British animal genetics firm Genus is diving deeper into the hot area of gene editing, in a move Chief Executive Karim Bitar says will bring long-term gains at the cost of a hefty hike in research spending.
The company, which sells pig and bull semen to farmers worldwide, has signed an exclusive global deal with privately owned Caribou Biosciences to use the U.S. firm’s CRISPR/Cas9 technology to develop pig and cattle breeds.
“The increase in investment will be substantial,” Bitar said in an interview on Wednesday, after announcing the collaboration. “We’ve been spending about 7 percent of sales on R&D … that’s definitely going up.”
Genus has invested $5 million in Caribou and will make an unspecified upfront payment to access its technology, as well as funding a four-year research program.
The latest tie-up builds on Genus’s existing work with the University of Missouri using gene editing, which led to the breeding of the world’s first pigs resistant to a common viral disease in December.
Bitar said the investment in gene editing at Genus would run into “millions of pounds” and the company’s current overall annual research and development budget of around 30 million pounds ($44 million) would increase at a double-digit rate in the year from July 1.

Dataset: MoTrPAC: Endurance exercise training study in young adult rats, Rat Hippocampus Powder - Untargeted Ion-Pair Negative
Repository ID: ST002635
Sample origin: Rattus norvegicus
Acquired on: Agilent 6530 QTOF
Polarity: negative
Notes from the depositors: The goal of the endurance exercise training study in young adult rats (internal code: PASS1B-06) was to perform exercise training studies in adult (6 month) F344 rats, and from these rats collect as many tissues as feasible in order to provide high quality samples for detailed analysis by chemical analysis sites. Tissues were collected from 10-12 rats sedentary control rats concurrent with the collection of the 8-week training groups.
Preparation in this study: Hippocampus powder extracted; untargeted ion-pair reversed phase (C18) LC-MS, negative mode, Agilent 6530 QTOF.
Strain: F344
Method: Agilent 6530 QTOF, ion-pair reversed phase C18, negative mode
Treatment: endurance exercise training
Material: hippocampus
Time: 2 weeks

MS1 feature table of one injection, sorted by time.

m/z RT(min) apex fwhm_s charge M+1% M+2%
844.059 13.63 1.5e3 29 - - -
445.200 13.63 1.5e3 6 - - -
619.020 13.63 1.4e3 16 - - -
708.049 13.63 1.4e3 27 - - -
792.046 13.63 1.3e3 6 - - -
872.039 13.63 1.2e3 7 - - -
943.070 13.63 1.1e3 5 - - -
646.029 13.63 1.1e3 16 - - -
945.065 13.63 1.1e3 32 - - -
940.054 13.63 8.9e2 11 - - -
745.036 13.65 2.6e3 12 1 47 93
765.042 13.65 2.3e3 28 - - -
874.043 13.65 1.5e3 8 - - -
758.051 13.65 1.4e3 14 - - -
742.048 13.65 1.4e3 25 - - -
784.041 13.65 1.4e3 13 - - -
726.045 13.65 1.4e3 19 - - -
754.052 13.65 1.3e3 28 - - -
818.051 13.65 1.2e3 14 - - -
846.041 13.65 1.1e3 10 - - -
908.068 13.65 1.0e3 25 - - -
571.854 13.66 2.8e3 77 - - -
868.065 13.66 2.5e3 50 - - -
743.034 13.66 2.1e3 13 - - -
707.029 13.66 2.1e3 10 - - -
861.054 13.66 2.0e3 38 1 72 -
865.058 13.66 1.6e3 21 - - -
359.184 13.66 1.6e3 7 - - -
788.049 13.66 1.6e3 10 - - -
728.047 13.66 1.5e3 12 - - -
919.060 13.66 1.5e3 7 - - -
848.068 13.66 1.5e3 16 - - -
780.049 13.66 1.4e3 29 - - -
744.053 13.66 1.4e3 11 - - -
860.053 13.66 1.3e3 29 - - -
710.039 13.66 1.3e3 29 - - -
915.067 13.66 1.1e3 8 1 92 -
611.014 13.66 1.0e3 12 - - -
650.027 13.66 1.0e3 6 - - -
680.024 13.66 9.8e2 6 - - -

“In the next financial year, the R&D spending will clearly be increasing by over 10 percent. It’s going to be meaningful for us.”
In the long term Genus expects a commensurate return on its investment by producing new animal breeds that are resistant to diseases and offer improved protein yields.
Gene editing allows targeted cuts to DNA using biological “scissors” that operate a bit like a word-processing program that can find and replace selected stretches of genetic code.
The technology holds out great promise for treating human diseases, and improving agricultural crops and animal species.
The challenge for Genus in the coming years will be to balance higher investment against the need to maintain investor returns.
“I think the reality is that we are going to continue to grow our earnings because the business is performing strongly at the moment,” Bitar said. “It’s going to be a balancing act in terms of the degree of earnings growth – that’s something we are evaluating.”